After the Art Deco style fell out of favor post-WWII, Midcentury Modern filled in. We found several examples of “MiMo” (pronounced “MY-mo,” short for Miami Modern), but we didn’t have enough time to seek out more. One prevalent feature of Mimo is openwork screening of brick or cement block. Here are a few Mimo examples (click to enlarge).

Even the lifeguard huts look like colorful spaceships.

Colorful lifeguard station at Miami Beach

We retuned to town that evening to see the place lit up. Ocean Avenue after hours is loud music, overpriced restaurants, ambling tourists … and neon. I’m a sucker for colored lights. Click to enlarge.

So, I finally can check off the Miami Beach Art Deco district, which has been on my bucket list since I was a child … before bucket lists were invented. Driving around, we saw that the Art Deco influence extends far beyond Ocean Avenue. Even small apartment buildings on quiet side streets are pastel, simpler Art Deco examples. Despite it being a tourist Mecca, Miami Beach is a place I’d return to and continue to explore.

Next stop: Everglades National Park.

Green ginkgo leaf with 1913 - 2013 below it

 

 

 

 

 

 

 

 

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From → Travel

10 Comments
  1. I can see how First Class would be a difficult thing to give up…even though I’ve never flown first class, I’ve seen it in films! 🙂 I’ve been to Captiva Island, FL, but otherwise haven’t seen any of the areas you’ve shared. Thanks for the armchair travel.
    xo,
    Karen

    • Glad you enjoyed it, Karen! Someday we will return and explore the Gulf Coast … someday after we save up enough miles to go first class again! 🙂

  2. Beautiful buildings. I love art deco. It’s a good thing that you got your visit in before the sea levels rise even more, and Miami Beach disappears forever. I look forward to seeing the pictures of the Everglades as well. I have been to Florida many times, but I have never been to Miami or the Everglades.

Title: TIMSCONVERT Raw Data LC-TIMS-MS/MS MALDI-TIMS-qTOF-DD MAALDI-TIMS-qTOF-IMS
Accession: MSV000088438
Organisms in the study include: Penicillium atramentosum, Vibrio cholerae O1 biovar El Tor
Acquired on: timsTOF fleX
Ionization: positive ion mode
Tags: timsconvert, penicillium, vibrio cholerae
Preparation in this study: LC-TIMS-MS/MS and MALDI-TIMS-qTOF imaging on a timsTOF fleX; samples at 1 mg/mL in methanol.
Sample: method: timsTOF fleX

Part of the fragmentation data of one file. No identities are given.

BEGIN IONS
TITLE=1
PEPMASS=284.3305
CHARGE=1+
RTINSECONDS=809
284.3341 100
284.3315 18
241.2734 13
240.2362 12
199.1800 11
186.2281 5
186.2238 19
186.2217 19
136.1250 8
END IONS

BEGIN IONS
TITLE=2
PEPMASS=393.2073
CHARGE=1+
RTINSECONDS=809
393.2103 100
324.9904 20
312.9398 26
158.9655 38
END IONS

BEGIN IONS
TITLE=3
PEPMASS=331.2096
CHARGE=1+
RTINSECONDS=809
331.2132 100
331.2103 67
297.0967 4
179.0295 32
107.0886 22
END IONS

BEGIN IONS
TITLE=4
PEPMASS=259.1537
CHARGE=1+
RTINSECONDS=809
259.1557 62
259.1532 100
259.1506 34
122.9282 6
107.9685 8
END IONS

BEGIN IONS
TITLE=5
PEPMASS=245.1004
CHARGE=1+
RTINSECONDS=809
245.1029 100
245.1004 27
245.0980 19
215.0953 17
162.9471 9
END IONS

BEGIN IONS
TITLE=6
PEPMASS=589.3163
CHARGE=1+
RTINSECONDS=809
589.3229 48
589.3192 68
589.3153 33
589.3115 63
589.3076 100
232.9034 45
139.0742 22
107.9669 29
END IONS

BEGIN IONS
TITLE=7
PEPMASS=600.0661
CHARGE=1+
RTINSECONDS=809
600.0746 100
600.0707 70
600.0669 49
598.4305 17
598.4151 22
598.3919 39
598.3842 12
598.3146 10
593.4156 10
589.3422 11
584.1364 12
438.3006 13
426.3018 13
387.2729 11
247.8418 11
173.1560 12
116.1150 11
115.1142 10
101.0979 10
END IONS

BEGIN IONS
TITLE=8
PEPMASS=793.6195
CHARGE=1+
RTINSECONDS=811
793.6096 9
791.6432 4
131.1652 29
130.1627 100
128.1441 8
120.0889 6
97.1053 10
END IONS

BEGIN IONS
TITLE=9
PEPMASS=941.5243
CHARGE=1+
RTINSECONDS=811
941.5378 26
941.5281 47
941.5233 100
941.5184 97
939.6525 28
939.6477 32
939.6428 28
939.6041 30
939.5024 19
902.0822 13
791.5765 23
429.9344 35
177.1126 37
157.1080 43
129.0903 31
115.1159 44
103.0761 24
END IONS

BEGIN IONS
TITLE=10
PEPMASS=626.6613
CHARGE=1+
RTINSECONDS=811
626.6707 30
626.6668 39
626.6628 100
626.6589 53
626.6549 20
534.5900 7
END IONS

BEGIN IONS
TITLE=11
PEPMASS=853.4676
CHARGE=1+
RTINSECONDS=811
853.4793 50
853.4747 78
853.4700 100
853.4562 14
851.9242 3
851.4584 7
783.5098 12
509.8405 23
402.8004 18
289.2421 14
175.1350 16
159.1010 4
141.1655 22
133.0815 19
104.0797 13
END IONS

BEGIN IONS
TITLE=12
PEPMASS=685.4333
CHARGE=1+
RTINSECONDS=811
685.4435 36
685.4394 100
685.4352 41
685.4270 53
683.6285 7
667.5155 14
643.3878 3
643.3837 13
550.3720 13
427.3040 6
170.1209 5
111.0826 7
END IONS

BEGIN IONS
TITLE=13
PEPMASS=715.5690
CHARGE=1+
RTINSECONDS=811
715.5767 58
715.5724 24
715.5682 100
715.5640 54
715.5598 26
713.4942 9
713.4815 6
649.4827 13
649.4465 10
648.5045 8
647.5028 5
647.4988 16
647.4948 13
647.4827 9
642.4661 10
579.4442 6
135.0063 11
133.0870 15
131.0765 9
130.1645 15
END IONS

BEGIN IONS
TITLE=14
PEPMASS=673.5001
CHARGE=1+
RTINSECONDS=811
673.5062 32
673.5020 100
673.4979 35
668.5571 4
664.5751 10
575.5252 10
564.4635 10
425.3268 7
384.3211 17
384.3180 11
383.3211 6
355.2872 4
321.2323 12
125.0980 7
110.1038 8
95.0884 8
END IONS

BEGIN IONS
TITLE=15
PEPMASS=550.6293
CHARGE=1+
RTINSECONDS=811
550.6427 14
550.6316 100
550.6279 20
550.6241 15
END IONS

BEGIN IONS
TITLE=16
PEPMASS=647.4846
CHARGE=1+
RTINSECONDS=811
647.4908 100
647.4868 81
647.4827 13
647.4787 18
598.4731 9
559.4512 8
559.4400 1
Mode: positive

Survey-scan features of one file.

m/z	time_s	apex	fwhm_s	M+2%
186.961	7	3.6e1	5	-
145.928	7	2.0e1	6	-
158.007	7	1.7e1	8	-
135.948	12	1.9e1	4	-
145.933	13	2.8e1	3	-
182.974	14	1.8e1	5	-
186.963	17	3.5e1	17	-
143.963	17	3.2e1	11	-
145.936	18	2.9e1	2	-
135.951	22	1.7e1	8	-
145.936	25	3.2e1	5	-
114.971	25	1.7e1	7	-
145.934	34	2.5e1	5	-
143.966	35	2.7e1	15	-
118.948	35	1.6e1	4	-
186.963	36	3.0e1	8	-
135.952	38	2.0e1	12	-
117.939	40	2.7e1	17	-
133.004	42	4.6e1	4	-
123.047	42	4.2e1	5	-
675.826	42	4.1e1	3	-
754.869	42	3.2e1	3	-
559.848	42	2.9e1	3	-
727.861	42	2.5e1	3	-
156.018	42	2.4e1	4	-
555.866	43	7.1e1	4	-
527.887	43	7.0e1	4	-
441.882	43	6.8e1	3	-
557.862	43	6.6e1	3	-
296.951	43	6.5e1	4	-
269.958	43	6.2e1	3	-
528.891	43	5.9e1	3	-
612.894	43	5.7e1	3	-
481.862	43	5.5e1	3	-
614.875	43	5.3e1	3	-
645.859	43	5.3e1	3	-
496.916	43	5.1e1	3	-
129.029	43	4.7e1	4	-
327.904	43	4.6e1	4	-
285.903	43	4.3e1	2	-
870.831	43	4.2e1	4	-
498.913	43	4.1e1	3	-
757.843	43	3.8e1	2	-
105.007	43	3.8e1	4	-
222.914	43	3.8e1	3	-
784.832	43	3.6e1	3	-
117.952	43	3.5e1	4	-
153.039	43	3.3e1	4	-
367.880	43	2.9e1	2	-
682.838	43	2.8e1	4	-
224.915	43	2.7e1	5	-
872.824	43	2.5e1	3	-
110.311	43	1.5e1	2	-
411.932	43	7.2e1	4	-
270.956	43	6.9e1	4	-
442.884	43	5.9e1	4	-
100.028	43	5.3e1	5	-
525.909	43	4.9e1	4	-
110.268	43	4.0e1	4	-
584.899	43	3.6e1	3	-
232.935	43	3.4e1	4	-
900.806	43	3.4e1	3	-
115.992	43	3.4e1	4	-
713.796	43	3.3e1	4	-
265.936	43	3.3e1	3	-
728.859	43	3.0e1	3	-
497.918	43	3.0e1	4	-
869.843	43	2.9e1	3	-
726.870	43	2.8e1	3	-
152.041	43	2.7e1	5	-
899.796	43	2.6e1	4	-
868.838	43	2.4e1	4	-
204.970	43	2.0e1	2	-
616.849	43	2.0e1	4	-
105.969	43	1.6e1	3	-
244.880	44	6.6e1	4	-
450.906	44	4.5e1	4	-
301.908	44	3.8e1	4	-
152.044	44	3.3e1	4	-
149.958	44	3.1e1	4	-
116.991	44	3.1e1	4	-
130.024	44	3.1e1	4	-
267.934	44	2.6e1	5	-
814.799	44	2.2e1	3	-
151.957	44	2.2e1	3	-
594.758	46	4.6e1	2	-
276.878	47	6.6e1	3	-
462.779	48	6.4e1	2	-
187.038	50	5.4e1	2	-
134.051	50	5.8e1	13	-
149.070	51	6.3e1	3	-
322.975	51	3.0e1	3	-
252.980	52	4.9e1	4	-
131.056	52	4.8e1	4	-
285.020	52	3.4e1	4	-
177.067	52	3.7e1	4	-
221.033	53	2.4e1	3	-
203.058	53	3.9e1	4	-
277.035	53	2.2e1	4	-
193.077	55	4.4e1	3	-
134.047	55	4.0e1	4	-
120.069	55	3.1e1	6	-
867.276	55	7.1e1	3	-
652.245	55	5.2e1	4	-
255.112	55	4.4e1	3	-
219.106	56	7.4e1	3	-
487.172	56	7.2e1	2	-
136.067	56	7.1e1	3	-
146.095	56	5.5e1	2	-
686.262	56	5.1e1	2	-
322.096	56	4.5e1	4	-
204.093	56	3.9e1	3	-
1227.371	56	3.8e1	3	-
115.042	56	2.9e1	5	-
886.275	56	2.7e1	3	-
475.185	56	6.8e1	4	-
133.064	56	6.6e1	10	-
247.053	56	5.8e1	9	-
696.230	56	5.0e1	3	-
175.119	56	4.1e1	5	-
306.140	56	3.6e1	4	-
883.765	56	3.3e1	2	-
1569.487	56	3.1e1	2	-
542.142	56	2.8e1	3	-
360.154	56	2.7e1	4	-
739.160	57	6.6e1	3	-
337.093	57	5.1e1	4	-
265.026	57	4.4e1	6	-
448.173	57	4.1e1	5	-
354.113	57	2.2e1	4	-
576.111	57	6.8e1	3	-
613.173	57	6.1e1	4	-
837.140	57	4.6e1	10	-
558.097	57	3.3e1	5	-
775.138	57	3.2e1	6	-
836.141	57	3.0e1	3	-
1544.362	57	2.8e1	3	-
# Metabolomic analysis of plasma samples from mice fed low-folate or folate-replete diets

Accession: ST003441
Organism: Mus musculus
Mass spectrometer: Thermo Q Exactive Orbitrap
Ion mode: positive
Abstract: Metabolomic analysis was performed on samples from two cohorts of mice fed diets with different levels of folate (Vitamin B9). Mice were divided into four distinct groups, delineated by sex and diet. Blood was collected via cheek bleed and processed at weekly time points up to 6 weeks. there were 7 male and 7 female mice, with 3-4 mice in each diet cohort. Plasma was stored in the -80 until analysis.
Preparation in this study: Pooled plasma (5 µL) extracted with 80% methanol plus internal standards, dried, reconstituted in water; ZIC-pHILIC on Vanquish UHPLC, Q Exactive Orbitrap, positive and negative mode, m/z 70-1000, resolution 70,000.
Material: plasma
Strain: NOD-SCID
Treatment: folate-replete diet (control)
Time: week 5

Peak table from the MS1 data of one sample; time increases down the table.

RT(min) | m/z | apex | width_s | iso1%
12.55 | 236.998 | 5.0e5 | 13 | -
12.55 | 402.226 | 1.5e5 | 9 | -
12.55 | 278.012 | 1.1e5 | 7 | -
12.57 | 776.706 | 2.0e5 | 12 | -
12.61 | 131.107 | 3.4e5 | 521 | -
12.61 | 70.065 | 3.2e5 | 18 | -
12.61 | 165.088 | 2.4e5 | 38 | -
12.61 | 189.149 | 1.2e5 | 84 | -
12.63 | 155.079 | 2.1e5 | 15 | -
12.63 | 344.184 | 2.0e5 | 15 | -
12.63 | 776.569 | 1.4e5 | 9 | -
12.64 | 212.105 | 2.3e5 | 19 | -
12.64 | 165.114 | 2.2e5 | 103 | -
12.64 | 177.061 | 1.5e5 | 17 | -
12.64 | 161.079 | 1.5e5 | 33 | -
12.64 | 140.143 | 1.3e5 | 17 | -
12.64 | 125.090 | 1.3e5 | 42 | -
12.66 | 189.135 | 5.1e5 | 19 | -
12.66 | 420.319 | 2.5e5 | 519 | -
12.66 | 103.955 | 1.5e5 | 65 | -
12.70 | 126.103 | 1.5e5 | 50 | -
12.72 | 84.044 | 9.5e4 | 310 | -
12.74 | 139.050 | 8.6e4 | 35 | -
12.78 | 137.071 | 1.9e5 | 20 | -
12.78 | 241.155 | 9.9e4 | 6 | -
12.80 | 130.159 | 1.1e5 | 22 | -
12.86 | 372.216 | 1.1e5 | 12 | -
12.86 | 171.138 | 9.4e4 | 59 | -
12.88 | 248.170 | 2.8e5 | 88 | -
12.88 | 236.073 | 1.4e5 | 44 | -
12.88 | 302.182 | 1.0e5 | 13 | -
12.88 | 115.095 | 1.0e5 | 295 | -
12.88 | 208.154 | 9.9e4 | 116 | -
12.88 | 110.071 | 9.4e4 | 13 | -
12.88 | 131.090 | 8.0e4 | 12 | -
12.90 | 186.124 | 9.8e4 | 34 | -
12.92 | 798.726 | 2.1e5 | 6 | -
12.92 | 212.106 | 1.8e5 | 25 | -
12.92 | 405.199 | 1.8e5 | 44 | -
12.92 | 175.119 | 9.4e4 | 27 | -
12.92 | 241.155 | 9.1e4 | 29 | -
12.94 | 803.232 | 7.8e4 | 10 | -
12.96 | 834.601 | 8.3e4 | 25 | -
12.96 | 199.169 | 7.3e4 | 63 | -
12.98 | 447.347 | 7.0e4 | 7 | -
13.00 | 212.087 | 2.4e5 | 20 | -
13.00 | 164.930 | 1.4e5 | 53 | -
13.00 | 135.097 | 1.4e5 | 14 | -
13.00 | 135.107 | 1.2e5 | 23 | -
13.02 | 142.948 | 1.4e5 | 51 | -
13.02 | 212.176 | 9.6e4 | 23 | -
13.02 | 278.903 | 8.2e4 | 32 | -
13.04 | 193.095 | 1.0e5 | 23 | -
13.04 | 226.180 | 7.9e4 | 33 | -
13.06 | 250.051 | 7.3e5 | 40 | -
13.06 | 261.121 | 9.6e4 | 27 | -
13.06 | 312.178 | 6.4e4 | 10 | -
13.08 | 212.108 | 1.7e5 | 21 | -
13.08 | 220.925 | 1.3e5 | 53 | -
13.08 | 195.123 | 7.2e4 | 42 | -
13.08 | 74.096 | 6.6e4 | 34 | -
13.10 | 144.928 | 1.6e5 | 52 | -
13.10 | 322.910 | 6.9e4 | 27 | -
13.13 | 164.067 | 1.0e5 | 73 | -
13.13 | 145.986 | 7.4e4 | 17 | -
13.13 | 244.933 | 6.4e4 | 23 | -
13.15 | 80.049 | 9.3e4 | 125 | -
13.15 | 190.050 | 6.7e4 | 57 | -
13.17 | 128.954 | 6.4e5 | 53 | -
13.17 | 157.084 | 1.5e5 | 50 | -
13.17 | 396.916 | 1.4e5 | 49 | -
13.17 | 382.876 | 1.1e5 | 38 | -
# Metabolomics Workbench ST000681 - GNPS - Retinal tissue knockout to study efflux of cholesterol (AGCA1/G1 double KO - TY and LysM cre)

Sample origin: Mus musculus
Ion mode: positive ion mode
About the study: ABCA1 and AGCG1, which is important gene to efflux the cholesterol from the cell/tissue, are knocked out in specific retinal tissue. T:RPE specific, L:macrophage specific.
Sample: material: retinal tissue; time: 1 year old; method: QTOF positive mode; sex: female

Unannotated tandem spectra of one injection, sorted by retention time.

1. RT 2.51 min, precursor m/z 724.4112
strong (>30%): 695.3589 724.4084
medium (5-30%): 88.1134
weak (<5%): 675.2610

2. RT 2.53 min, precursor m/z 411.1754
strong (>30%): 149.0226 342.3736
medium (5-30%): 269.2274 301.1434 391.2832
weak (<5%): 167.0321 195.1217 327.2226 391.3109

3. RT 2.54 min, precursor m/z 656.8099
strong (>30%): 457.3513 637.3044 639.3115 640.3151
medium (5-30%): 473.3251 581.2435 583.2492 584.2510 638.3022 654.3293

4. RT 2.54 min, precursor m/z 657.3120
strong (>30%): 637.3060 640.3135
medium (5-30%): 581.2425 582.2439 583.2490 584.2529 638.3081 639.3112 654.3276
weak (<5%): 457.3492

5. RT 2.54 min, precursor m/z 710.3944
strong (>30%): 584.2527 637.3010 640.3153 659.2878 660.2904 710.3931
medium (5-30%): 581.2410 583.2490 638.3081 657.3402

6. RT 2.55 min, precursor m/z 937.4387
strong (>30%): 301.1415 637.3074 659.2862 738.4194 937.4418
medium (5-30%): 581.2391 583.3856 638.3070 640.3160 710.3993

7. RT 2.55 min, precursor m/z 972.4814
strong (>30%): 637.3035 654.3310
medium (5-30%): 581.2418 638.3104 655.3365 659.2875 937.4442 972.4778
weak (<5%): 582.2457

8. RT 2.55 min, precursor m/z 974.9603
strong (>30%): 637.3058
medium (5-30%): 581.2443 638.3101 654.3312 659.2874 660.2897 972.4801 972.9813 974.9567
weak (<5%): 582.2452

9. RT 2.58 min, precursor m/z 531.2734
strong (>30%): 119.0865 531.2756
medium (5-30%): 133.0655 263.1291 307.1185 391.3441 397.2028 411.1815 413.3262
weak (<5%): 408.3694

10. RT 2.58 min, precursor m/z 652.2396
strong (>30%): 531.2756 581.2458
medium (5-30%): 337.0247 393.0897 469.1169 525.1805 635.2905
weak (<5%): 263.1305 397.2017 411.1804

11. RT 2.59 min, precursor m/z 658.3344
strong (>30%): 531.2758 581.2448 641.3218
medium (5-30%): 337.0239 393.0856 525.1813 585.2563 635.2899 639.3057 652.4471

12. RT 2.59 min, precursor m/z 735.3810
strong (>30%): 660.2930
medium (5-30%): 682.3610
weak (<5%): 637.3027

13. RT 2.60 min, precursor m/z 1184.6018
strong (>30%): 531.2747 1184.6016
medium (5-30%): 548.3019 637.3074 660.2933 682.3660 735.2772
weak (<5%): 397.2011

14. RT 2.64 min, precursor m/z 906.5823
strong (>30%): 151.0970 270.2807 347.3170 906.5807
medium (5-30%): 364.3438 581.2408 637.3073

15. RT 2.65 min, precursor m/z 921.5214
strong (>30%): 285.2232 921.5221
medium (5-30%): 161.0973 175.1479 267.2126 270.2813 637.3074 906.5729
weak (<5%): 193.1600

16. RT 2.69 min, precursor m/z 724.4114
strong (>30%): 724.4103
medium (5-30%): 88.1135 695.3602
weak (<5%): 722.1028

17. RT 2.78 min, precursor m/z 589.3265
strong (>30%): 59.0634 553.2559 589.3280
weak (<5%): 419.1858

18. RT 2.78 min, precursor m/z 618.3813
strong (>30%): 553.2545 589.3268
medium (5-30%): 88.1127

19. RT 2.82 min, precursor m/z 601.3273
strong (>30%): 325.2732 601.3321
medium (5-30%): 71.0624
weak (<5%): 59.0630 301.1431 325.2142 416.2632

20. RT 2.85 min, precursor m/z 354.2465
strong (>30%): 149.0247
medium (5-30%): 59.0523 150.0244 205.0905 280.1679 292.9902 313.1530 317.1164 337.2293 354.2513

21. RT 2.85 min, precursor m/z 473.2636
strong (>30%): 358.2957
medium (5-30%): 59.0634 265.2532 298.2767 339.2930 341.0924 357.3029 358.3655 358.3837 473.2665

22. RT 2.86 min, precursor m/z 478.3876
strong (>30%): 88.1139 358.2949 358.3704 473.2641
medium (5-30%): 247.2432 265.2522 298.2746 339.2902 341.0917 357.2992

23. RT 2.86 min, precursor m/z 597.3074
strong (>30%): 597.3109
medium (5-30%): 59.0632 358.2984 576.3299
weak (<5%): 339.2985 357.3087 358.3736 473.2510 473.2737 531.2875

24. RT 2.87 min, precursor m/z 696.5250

• We are old enough that Miami will exist for the rest of our lives … but maybe not for subsequent generations! Then again, look how long Venice has hung in there. I hope to get the rest of my Florida posts out a little quicker than that first one!

  3. Anita permalink

    I can just see your smug look as I walked past you on that flight! Everyone up there has it. It makes me laugh because most are business salespeople who have lots of miles. Reminds me of the Seinfeld episode when Jerry was upfront while Elaine was in the back struggling. SO FUNNY! Anyway, I enjoyed the Art Deco pictures! I learned a lot from it. Thanks!

    • There was a guy sitting behind me making calls to the office. I wished he would stop because I was on vacation and he was reminding me of work! Then I thought that I only have about 11 months to go … 🙂

  4. Great post, wonderful pictures, I’ve never been to Miami, but I’ve been to the Everglades and to many cities/islands on the gulf coast. that’s so awesome you only have 11 months to go!!! i’ve never flown 1st class… alas… 11 hours to hawaii is pretty brutal in steerage, but it’s worth it once you get there.

  5. Vintage Miami, so film worthy. You hit all the high spots and low one, too. First class, well done. Jo @ Let’s Face the Music.